Inflation strains many American families, especially during Thanksgiving, as each home prepares for an expensive celebration.
In the United States, Thanksgiving is when many relatives gather to commemorate a historical event. Many houses host the event and prepare various foods, including turkey. However, wholesale turkey prices jumped by 23% year over year. As a result, purchasing a turkey needs a considerable portion of the holiday money. Furthermore, the cost of potatoes and cranberries has risen.
Several factors lead to price increases on a variety of market commodities. This includes rising energy prices, reduced labor availability, and climate change. All of these elements have an impact on agricultural yield and animal health in general. As a result, grocery prices jumped 12.4% over the previous year, according to the Labor Department.
The current rate of inflation in the United States is 7.7%. Given the rate of price rises, Michael Swanson, a principal economist at Wells Fargo, believes that families will cut back on spending this Thanksgiving. Swanson noted that many shoppers would shop at supermarkets that provide lower-priced items. He believes that just a few people will spend a lot of money on holiday food.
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Airfares during Thanksgiving
Traveling on Thanksgiving is also becoming more difficult for family members who wish to see distant relatives. Airfares have risen sharply in the last month. According to current data, October airfares increased 43% over the previous year. Despite the rise, many people still prefer to buy holiday tickets. For example, three of the top airline firms in the United States anticipate fully booked flights throughout the holiday season, despite considerable increases in ticket costs.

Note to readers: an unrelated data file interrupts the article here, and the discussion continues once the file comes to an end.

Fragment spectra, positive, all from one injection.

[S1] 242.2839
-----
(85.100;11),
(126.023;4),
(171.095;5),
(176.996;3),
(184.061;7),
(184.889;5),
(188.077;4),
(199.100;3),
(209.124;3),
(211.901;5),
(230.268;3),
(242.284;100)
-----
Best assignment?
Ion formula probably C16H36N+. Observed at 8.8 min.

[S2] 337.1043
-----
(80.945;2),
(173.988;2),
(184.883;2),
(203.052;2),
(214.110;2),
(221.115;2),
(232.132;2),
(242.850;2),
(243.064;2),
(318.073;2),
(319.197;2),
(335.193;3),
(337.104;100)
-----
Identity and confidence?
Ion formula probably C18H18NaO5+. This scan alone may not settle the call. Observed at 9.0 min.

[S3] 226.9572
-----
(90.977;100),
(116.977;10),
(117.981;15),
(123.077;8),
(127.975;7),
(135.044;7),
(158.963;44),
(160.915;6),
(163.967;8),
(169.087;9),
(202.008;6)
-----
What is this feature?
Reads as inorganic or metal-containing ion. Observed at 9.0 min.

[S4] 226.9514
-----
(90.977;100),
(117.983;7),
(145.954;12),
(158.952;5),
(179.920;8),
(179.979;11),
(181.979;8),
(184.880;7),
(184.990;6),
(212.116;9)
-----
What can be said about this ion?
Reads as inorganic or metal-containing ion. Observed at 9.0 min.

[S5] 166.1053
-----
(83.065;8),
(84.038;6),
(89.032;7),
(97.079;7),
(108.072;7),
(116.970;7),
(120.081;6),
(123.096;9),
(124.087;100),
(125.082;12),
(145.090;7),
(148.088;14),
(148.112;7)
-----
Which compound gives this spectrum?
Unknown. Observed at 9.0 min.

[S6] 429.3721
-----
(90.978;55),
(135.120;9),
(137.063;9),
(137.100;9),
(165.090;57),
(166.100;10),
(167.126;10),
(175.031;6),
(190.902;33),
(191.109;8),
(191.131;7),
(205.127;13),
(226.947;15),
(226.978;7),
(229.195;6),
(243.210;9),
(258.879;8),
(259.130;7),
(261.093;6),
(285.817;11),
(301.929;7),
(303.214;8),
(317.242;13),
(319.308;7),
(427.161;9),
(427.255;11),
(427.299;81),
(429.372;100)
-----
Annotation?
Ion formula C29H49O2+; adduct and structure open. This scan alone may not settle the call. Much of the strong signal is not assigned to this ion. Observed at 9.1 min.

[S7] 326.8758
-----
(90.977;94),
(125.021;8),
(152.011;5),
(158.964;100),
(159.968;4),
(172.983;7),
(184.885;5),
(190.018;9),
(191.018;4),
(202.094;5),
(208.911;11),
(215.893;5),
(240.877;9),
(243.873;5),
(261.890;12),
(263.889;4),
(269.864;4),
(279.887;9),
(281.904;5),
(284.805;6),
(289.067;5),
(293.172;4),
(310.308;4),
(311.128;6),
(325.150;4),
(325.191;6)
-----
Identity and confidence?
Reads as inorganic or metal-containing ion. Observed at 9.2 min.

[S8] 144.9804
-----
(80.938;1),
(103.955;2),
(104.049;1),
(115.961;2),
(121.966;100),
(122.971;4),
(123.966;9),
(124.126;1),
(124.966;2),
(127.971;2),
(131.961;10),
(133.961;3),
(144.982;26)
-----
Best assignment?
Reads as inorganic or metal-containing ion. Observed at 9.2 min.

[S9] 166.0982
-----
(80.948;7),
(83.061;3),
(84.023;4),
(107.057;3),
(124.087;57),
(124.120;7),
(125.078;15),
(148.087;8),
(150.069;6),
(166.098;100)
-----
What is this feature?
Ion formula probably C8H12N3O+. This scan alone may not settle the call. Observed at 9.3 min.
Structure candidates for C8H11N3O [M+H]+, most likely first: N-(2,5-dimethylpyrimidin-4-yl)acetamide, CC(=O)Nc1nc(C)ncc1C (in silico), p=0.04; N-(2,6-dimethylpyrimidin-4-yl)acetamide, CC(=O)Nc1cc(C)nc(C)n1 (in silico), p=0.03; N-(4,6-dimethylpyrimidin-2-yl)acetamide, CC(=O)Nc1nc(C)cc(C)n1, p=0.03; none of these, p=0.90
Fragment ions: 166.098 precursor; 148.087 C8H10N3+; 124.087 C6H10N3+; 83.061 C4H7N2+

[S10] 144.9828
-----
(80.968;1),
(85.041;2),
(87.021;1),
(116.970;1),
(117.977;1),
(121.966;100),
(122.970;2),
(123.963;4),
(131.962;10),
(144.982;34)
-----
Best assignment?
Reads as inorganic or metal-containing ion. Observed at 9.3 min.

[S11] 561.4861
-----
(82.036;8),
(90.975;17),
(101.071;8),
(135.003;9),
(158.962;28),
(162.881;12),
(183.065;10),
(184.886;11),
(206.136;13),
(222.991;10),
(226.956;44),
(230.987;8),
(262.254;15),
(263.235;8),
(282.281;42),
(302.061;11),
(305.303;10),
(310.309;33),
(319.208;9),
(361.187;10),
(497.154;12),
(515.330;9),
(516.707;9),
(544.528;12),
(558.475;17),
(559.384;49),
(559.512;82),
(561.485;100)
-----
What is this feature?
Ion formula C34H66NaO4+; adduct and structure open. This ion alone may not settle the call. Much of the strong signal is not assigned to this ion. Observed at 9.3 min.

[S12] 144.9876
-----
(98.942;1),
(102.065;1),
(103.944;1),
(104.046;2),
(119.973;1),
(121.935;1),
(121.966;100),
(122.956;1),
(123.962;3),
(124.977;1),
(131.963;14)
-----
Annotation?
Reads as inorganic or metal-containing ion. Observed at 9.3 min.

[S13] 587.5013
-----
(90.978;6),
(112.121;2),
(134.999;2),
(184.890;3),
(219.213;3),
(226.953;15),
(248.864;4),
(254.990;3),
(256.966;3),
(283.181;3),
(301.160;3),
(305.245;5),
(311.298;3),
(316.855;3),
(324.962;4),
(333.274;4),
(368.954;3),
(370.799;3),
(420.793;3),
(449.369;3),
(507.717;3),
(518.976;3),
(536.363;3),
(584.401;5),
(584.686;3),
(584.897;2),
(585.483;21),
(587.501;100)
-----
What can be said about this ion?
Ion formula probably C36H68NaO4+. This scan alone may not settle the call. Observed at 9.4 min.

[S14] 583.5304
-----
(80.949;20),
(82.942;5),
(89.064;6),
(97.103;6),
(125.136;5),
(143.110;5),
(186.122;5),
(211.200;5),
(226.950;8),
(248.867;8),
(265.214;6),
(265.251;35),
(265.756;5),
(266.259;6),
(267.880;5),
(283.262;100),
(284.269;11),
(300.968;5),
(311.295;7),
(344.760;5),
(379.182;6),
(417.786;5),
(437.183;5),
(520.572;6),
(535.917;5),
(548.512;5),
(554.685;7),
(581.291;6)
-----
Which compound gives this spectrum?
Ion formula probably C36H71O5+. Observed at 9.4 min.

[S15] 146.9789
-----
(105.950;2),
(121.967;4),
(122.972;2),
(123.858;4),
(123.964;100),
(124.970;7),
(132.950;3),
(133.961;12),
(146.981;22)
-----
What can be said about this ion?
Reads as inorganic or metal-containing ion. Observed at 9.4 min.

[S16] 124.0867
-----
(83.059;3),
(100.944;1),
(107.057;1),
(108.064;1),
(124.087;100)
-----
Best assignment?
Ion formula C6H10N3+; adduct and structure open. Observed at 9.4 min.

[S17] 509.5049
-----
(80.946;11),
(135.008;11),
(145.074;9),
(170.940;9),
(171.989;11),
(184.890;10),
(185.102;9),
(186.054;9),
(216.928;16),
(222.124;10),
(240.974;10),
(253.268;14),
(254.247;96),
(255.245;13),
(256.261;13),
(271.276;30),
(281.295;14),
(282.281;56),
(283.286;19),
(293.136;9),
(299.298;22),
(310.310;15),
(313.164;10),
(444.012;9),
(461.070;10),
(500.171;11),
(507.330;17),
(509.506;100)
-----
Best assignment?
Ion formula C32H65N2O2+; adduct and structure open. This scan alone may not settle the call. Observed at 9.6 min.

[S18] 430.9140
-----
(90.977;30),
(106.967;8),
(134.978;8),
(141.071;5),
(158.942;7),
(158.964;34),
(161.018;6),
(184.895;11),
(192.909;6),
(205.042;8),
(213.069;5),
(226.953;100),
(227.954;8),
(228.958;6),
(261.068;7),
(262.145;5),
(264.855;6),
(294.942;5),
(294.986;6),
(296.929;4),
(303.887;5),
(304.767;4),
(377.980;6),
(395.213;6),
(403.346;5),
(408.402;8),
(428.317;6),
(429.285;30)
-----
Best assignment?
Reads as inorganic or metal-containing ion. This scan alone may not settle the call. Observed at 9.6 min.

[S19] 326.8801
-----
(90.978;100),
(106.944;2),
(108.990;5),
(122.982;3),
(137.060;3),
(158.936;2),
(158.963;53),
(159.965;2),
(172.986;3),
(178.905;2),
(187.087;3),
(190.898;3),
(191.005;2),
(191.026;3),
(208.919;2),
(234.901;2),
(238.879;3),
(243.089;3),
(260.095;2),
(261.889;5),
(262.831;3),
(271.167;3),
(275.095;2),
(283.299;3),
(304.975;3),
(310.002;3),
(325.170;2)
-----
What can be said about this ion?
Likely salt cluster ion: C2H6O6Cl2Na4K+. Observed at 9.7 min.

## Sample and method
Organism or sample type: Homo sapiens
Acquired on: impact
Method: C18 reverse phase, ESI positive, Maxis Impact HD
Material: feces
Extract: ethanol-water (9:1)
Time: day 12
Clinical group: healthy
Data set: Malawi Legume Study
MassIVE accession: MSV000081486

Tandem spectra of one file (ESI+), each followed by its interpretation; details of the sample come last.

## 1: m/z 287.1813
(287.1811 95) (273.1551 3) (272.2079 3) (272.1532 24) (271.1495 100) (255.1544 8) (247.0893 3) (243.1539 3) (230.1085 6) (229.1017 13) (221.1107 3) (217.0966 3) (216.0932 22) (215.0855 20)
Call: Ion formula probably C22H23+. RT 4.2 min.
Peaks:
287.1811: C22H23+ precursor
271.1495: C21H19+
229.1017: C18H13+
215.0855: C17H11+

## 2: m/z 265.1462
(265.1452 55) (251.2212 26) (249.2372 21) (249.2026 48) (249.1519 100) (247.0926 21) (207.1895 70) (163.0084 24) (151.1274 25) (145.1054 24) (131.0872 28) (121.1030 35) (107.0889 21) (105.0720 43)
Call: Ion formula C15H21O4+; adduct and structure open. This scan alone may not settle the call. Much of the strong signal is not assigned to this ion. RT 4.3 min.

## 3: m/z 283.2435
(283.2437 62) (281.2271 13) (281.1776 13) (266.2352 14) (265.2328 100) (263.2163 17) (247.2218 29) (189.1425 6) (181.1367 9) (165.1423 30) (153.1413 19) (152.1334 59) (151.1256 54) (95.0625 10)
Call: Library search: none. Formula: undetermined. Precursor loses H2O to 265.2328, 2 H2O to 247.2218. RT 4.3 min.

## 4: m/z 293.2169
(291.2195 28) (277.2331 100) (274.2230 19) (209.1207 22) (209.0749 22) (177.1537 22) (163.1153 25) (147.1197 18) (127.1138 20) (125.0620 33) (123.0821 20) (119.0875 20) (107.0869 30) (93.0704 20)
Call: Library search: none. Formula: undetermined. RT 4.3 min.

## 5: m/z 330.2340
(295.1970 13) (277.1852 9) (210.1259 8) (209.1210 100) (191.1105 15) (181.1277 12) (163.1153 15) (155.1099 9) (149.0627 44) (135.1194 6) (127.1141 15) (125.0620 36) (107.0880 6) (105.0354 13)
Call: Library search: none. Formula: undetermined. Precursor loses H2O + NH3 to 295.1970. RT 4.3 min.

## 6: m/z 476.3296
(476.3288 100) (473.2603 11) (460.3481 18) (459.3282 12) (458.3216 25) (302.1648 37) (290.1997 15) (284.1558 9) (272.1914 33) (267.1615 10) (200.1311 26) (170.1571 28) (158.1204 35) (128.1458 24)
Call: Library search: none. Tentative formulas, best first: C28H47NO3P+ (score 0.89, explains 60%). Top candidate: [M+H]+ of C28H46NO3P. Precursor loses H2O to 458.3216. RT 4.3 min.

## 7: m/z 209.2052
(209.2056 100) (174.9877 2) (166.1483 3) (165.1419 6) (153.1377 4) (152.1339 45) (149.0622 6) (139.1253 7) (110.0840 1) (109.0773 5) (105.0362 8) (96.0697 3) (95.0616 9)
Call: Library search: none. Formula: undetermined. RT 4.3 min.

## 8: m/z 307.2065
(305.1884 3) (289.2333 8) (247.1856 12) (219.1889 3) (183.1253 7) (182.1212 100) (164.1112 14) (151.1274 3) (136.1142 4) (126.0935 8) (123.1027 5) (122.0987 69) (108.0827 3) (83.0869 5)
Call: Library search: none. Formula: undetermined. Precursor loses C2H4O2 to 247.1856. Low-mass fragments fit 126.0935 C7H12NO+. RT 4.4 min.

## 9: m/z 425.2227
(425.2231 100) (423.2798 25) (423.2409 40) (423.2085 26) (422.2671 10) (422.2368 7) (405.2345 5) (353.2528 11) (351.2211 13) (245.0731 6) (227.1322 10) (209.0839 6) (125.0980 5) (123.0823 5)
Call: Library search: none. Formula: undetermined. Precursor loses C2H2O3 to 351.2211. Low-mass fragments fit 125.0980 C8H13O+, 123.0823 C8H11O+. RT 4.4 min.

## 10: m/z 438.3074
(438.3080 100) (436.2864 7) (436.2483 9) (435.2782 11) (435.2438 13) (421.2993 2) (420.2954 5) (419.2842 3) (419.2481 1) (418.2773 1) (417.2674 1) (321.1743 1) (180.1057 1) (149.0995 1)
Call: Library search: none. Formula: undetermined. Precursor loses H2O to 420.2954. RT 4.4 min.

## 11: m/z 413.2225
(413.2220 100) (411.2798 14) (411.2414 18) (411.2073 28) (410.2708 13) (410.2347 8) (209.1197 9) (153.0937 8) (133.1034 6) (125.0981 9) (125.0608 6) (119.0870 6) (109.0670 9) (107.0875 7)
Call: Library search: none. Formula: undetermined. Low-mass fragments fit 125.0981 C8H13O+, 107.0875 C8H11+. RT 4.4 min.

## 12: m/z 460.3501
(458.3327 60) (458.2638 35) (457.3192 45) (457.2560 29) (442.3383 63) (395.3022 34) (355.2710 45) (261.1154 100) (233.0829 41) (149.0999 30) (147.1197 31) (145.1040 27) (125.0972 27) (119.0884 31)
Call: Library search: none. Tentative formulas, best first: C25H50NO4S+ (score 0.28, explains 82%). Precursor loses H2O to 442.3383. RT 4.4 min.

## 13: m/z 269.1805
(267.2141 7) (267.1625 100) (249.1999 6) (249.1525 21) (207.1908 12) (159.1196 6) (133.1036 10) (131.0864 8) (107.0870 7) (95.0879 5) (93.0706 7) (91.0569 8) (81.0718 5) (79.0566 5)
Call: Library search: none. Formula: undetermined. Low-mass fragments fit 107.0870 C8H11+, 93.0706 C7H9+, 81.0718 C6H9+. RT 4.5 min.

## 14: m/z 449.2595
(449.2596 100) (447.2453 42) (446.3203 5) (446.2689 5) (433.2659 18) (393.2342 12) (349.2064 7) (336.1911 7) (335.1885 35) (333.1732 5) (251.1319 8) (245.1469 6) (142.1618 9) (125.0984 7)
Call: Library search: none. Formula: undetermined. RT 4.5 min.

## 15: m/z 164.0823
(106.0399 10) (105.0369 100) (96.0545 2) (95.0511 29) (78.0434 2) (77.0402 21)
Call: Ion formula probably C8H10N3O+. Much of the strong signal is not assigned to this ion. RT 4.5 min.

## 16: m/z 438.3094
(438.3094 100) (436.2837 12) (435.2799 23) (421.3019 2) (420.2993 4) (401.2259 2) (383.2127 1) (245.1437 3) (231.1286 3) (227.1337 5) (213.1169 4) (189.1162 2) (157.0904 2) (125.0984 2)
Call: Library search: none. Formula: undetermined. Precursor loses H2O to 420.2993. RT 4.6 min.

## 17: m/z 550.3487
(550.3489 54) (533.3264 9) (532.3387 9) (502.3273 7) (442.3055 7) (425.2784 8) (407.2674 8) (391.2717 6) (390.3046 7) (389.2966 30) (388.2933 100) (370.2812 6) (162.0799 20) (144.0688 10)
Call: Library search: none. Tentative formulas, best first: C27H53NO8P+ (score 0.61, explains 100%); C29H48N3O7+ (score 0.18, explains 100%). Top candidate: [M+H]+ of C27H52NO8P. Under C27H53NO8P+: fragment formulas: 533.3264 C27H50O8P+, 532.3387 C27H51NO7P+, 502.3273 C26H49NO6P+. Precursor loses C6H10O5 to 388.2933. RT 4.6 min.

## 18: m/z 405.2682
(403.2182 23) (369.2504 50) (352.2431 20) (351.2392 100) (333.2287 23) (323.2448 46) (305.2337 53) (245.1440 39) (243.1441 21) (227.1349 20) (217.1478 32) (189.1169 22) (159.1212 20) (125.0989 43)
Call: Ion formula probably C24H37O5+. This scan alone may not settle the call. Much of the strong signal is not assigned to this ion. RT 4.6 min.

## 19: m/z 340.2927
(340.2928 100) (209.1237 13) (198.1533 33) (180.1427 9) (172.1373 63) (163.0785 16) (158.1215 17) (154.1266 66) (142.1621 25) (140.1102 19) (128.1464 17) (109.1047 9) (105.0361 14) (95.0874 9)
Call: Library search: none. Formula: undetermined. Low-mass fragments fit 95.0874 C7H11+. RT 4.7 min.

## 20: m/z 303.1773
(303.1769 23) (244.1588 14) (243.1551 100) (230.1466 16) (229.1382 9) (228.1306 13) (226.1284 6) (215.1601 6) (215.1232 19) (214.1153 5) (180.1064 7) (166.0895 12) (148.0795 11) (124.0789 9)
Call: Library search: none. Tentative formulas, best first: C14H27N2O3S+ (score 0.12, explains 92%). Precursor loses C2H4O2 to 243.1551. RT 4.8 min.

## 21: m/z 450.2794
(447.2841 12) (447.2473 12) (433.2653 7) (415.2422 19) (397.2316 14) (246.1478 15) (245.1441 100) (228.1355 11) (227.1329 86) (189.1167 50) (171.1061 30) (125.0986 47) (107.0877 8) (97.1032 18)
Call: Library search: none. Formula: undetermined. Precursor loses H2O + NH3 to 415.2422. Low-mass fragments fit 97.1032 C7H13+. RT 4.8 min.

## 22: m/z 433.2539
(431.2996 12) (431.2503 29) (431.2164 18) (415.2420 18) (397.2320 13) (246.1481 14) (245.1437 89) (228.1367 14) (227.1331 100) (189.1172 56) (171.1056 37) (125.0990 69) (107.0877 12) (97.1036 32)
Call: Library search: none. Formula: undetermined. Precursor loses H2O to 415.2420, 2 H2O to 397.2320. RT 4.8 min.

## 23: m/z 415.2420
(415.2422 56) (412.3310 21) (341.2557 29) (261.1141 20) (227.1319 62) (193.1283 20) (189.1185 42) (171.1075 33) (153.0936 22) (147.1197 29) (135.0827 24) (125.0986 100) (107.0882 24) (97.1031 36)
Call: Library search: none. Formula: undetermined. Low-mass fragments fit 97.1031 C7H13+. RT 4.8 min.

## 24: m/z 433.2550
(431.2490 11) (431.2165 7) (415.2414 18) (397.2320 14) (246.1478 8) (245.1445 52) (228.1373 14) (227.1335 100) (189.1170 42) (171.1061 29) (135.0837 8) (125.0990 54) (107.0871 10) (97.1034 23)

“We are seeing a lot of strength for the holidays or approaching the Thanksgiving period, and our bookings are incredibly strong. However, the bookings are a little bit different this year, and they’re more spread out across multiple days than they were on any single day,” said Andrew Nocella, the chief commercial officer of United Airlines.
“Travelers are resilient. Thanksgiving and Christmas travel to see the family is considered essential by many, and something they won’t compromise on, even when there are higher prices,” said Haley Berg, a lead economist from Hopper, a traveling app.
“Keep in mind that in November and December of last year, we had the delta and omicron waves of COVID, which caused mass cancellations and many travelers to change their plans at the last minute. There’s been a relief on the supply side. Car rental companies [have been] bulking up the number of cars they have available,” she added.
Problems with debt after the holidays
Many people use various financial techniques to cover their holiday costs. For example, some people use their money to pay for their expenses, while others use credit cards. But, on the other hand, Ted Rossman believes that many will incur outstanding debts after the holidays, especially given that the Federal Reserve has hiked interest rates quicker than in any previous year.
“The most important point for consumers is: your [credit card interest] rate is way up. It’s probably going to go up more. So it’s more important than ever to pay down this debt. I think there’s going to be a lot of post-holiday debt hangovers. A lot of sticker shock in January, unfortunately,” added Rossman.